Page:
Length: Male: 42-47mm; Female: 39-44mm
This damselfly is metallic green, with no blue pruinescence on the male. At rest, the Emerald damselflies all spread their wings at an angle to the body, unlike other damselflies. The pterostigma is pale brown with a black border, and the sides of the thorax show a spur-shaped marking. The male upper appendages are distinctively pale cream with dark tips.
Usually near ponds, canals or other still water with overhanging trees. The eggs are laid into the bark of willow or alder.
Status & Distribution
Recent colonist. A very few twentieth century records, but recorded in numbers from southeast Suffolk during 2009, with outlying sites in southeast Norfolk and north Essex. In 2010 again present in these areas, with additional records from south Essex and north Kent…Uk Dragonflies
While I’ve seen these down by the river I have never seen on in the garden before.
Only two species of damselfly in Britain have obviously coloured wings. They both belong to the genus Calopteryx. In this species the wings of the mature male have a dark blue-black band across the central portion and those of the female are iridescent pale-green. The body colour is metallic blue-green in the male and green with a bronze tip in the female. The flight is fluttering, butterfly-like and the male often perform a fluttering display flight in front of females.
Mainly found along slow-flowing lowland streams and rivers, particularly those with muddy bottoms.
Mature males always have a blue spot at the “tail” (S8), blue ante-humeral stripes on the thorax and blue eyes. Females vary with at least 5 different colour forms. The thoracic markings and the tail spot are violet in the immature form violacea, but salmon pink thorax and blue spot in the form “rufescens”. When mature the female may be blue (like the male) in the form “typica”, olive green thorax and brown spot in the form “infuscans” or pale brown thorax and brown spot in the form “infuscans-obseleta”. Male and female both have bi-coloured pterostigma on the front wings.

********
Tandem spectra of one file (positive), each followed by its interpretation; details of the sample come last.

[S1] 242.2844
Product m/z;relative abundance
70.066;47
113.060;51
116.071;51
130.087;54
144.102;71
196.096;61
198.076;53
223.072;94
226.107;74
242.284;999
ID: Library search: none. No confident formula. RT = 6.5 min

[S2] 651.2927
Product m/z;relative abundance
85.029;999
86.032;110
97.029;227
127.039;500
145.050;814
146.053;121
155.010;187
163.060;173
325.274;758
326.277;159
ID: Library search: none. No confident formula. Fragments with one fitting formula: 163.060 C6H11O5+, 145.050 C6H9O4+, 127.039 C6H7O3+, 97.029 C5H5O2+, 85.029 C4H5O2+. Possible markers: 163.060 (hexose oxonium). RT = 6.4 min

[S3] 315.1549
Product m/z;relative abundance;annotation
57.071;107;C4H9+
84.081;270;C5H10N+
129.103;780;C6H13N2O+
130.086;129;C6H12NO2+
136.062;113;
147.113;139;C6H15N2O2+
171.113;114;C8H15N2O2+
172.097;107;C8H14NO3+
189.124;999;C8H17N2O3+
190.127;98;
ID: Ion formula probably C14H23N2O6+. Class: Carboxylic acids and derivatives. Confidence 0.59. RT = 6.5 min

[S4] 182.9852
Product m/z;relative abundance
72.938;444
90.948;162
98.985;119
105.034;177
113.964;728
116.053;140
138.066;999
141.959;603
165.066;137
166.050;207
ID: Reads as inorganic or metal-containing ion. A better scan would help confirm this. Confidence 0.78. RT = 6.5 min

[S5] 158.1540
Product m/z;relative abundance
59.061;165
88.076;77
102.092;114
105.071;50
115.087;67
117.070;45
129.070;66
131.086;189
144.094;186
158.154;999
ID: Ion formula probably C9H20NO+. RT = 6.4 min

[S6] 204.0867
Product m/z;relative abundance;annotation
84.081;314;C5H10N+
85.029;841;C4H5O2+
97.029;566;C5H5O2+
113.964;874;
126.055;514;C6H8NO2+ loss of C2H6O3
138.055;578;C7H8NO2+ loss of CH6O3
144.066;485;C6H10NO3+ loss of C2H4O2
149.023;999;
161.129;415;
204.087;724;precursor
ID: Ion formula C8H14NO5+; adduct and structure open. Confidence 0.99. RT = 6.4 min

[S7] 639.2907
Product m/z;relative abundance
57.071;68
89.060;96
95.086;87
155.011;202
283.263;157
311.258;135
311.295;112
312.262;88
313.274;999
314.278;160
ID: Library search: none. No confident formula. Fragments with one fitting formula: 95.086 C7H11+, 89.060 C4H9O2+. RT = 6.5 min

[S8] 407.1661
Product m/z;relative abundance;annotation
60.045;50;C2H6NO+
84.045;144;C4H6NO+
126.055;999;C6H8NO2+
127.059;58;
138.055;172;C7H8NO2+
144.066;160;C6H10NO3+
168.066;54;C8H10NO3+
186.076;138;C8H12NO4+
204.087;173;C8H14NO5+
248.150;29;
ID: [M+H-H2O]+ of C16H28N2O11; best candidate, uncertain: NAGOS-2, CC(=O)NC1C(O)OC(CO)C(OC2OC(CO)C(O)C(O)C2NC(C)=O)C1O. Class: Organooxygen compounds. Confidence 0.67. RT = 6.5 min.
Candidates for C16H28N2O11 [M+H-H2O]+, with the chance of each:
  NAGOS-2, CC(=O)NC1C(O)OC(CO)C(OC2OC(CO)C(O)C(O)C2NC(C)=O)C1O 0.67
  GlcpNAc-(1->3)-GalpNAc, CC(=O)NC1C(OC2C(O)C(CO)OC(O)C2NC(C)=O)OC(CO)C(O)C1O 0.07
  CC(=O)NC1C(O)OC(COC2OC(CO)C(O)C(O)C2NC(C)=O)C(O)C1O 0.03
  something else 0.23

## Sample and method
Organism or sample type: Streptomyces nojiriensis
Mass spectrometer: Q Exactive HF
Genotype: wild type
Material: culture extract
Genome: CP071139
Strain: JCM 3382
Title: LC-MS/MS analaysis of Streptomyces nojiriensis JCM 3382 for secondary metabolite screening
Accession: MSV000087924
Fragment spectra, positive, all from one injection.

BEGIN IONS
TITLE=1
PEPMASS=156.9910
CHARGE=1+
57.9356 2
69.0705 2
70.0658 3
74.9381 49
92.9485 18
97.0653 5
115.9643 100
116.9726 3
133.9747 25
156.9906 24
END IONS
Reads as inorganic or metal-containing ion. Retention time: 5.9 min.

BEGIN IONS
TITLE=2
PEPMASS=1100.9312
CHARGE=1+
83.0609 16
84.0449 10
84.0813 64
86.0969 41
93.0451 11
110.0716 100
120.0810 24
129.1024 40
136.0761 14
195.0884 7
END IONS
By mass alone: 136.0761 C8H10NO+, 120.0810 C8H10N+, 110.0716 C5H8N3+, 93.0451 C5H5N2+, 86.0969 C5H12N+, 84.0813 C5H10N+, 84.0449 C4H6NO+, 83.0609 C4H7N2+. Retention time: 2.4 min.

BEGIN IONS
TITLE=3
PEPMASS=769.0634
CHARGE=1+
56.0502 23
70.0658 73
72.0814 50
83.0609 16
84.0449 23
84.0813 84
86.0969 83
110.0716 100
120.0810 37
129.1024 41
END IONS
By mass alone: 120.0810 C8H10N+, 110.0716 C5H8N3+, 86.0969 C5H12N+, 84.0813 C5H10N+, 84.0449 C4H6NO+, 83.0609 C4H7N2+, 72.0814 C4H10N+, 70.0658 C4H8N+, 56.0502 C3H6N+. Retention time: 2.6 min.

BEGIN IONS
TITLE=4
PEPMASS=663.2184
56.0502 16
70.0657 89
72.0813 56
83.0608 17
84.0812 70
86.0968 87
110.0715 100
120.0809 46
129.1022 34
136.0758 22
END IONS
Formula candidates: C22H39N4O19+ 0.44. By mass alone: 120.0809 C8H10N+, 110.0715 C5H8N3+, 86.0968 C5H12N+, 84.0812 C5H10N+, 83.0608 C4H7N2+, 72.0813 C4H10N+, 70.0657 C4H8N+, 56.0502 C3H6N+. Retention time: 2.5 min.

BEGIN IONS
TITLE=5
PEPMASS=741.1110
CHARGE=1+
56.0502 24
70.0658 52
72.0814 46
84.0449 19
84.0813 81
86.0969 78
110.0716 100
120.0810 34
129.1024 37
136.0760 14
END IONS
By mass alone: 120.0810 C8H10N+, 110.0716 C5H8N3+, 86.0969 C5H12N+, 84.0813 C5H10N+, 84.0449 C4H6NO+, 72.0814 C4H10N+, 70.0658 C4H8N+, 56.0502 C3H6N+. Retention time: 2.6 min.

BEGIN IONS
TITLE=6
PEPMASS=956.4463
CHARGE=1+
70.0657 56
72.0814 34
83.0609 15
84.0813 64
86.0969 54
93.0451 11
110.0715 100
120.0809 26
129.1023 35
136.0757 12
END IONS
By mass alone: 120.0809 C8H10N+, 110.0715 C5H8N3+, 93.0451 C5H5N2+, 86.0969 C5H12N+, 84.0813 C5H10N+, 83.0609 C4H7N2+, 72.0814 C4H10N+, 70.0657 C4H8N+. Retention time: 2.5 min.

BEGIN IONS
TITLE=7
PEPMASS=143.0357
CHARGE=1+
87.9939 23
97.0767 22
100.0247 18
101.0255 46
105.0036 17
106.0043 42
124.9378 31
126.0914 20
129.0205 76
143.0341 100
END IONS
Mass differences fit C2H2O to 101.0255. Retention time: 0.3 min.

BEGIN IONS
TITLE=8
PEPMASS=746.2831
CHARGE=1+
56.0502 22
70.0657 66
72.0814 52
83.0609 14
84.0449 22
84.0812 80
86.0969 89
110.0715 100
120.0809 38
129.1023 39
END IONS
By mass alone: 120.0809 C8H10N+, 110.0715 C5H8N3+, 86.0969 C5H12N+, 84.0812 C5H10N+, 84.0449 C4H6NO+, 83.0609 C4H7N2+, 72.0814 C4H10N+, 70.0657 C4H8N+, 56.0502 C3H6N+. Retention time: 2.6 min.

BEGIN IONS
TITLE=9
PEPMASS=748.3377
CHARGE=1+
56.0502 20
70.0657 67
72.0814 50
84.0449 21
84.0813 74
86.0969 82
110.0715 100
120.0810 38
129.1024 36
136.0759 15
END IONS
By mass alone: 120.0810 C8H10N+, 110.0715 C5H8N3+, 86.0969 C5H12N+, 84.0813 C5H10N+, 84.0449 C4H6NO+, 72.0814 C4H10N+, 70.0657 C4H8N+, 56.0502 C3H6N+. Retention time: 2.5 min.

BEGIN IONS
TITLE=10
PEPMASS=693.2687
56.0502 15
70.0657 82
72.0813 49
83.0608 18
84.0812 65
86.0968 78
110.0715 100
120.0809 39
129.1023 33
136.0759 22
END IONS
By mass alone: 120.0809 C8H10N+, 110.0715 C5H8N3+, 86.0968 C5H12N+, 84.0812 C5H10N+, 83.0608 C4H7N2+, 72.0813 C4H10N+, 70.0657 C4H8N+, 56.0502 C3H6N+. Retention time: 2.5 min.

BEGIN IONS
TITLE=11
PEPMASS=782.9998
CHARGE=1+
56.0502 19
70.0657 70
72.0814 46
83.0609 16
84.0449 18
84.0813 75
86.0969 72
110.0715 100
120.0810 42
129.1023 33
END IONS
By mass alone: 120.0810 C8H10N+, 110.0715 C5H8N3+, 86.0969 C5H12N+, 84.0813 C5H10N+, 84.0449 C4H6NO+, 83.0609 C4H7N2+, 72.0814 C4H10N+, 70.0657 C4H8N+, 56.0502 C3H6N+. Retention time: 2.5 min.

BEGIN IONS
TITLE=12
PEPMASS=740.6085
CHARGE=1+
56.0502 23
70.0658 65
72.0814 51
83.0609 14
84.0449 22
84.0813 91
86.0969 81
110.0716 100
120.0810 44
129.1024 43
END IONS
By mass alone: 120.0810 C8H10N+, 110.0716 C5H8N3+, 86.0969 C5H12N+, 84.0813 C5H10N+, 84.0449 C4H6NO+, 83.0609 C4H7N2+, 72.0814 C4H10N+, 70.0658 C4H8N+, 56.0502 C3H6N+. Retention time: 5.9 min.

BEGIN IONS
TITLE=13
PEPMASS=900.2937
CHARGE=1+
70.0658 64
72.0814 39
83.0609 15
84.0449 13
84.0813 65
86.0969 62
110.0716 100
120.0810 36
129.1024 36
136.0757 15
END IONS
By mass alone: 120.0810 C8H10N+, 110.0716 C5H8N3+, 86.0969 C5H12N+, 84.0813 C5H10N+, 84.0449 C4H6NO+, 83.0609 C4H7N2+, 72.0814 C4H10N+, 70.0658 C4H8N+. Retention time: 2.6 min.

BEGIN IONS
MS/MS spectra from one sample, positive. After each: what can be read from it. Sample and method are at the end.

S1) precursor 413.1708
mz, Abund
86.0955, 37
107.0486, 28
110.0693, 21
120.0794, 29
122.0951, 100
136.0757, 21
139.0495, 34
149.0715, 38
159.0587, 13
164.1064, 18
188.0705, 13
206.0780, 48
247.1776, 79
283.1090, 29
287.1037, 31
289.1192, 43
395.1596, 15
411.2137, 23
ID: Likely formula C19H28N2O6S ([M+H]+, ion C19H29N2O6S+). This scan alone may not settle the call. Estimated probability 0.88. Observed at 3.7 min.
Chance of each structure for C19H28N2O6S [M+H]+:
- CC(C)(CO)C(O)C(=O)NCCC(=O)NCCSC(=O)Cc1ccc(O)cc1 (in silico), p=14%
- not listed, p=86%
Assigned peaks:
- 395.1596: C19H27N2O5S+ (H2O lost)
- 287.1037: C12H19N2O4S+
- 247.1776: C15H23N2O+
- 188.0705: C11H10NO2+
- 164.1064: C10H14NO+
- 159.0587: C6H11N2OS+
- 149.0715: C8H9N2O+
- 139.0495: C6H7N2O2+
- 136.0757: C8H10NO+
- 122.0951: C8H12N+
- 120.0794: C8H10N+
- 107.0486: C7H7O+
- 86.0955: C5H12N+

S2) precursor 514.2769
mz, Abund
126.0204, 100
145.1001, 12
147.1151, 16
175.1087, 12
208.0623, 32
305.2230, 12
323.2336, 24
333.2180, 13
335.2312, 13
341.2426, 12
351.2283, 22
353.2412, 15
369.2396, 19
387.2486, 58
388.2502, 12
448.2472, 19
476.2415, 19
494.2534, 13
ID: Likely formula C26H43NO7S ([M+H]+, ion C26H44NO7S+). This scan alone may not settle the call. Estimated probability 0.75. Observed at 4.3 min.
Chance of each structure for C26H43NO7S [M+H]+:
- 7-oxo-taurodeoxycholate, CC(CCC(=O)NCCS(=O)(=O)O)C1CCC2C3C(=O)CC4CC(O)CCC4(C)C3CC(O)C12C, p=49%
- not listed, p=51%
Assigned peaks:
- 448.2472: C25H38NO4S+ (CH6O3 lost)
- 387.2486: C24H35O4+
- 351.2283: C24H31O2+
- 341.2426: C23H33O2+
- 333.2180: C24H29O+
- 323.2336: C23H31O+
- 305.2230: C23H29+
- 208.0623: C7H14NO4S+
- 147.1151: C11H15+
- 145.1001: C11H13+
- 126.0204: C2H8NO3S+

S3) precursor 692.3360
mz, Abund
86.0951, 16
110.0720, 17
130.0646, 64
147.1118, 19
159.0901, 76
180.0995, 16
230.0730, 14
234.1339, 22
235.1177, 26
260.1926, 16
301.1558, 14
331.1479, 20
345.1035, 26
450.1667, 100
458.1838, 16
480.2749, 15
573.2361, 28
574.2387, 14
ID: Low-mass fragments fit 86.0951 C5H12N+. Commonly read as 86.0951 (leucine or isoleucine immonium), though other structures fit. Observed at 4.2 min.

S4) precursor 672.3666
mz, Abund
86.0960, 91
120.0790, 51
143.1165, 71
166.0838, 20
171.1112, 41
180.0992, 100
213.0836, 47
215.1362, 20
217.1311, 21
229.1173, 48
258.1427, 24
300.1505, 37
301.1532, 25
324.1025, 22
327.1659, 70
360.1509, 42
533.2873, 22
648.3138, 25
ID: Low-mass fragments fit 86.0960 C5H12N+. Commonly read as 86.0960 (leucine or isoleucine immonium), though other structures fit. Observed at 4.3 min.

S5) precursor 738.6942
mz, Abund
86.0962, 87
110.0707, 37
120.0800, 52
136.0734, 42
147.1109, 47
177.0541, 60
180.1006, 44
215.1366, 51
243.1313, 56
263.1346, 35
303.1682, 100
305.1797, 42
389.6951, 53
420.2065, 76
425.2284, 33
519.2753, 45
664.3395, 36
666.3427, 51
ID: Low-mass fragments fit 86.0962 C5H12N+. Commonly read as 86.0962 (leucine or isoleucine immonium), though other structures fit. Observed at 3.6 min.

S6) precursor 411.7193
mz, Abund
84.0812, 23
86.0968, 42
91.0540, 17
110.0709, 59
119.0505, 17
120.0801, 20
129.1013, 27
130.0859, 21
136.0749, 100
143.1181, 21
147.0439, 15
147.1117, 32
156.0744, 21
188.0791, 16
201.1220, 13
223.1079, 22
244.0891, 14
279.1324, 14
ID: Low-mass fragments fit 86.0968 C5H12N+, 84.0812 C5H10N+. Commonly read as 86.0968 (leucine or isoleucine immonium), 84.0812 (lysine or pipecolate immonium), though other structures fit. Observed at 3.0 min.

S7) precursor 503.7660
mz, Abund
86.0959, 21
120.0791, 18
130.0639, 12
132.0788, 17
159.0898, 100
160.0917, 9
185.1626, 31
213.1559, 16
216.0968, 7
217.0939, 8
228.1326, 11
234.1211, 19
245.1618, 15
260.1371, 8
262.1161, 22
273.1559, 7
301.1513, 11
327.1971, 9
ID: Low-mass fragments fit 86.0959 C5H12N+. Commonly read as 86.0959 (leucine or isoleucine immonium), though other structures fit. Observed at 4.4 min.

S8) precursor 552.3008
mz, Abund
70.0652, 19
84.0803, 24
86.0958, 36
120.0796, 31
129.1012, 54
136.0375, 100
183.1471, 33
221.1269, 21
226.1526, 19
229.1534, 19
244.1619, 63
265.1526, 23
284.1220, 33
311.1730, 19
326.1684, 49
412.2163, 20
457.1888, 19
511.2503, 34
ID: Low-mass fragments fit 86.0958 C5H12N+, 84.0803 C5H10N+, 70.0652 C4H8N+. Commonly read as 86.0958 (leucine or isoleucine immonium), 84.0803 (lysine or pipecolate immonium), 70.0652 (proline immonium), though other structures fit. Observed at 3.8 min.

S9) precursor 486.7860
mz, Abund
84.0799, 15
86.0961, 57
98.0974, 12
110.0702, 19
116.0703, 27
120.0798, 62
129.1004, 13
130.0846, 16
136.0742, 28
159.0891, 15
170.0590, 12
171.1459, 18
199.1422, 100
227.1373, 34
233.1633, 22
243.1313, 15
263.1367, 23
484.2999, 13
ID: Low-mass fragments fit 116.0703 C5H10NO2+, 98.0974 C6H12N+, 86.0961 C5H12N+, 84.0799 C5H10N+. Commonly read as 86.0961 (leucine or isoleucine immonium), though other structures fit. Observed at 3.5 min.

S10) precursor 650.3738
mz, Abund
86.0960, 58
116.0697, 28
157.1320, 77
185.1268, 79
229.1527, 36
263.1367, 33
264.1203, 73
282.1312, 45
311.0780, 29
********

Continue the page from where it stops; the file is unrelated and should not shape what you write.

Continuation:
Found in a very wide range of lowland habitats including brackish or polluted water where it may be the only species present.
This landed on one of my hollyhocks , a beautiful looking thing.
Often the earliest dragonfly or damselfly to appear, it is relatively easy to identify being red and black, with the black legs, which distinguish it from the Small Red Damselfly.
Photo ID? Easily identified from a photo
The Large Red Damselfly has a preference for well-vegetated sites, and is found on a variety of water bodies including ponds, lakes, rivers and canals.
When to see it
Mid April until the end of August.
The Large Red normally has a two year life cycle. Unusually for dragonflies, the larvae are territorial as well as the adult males.
Widespread throughout most of Britain.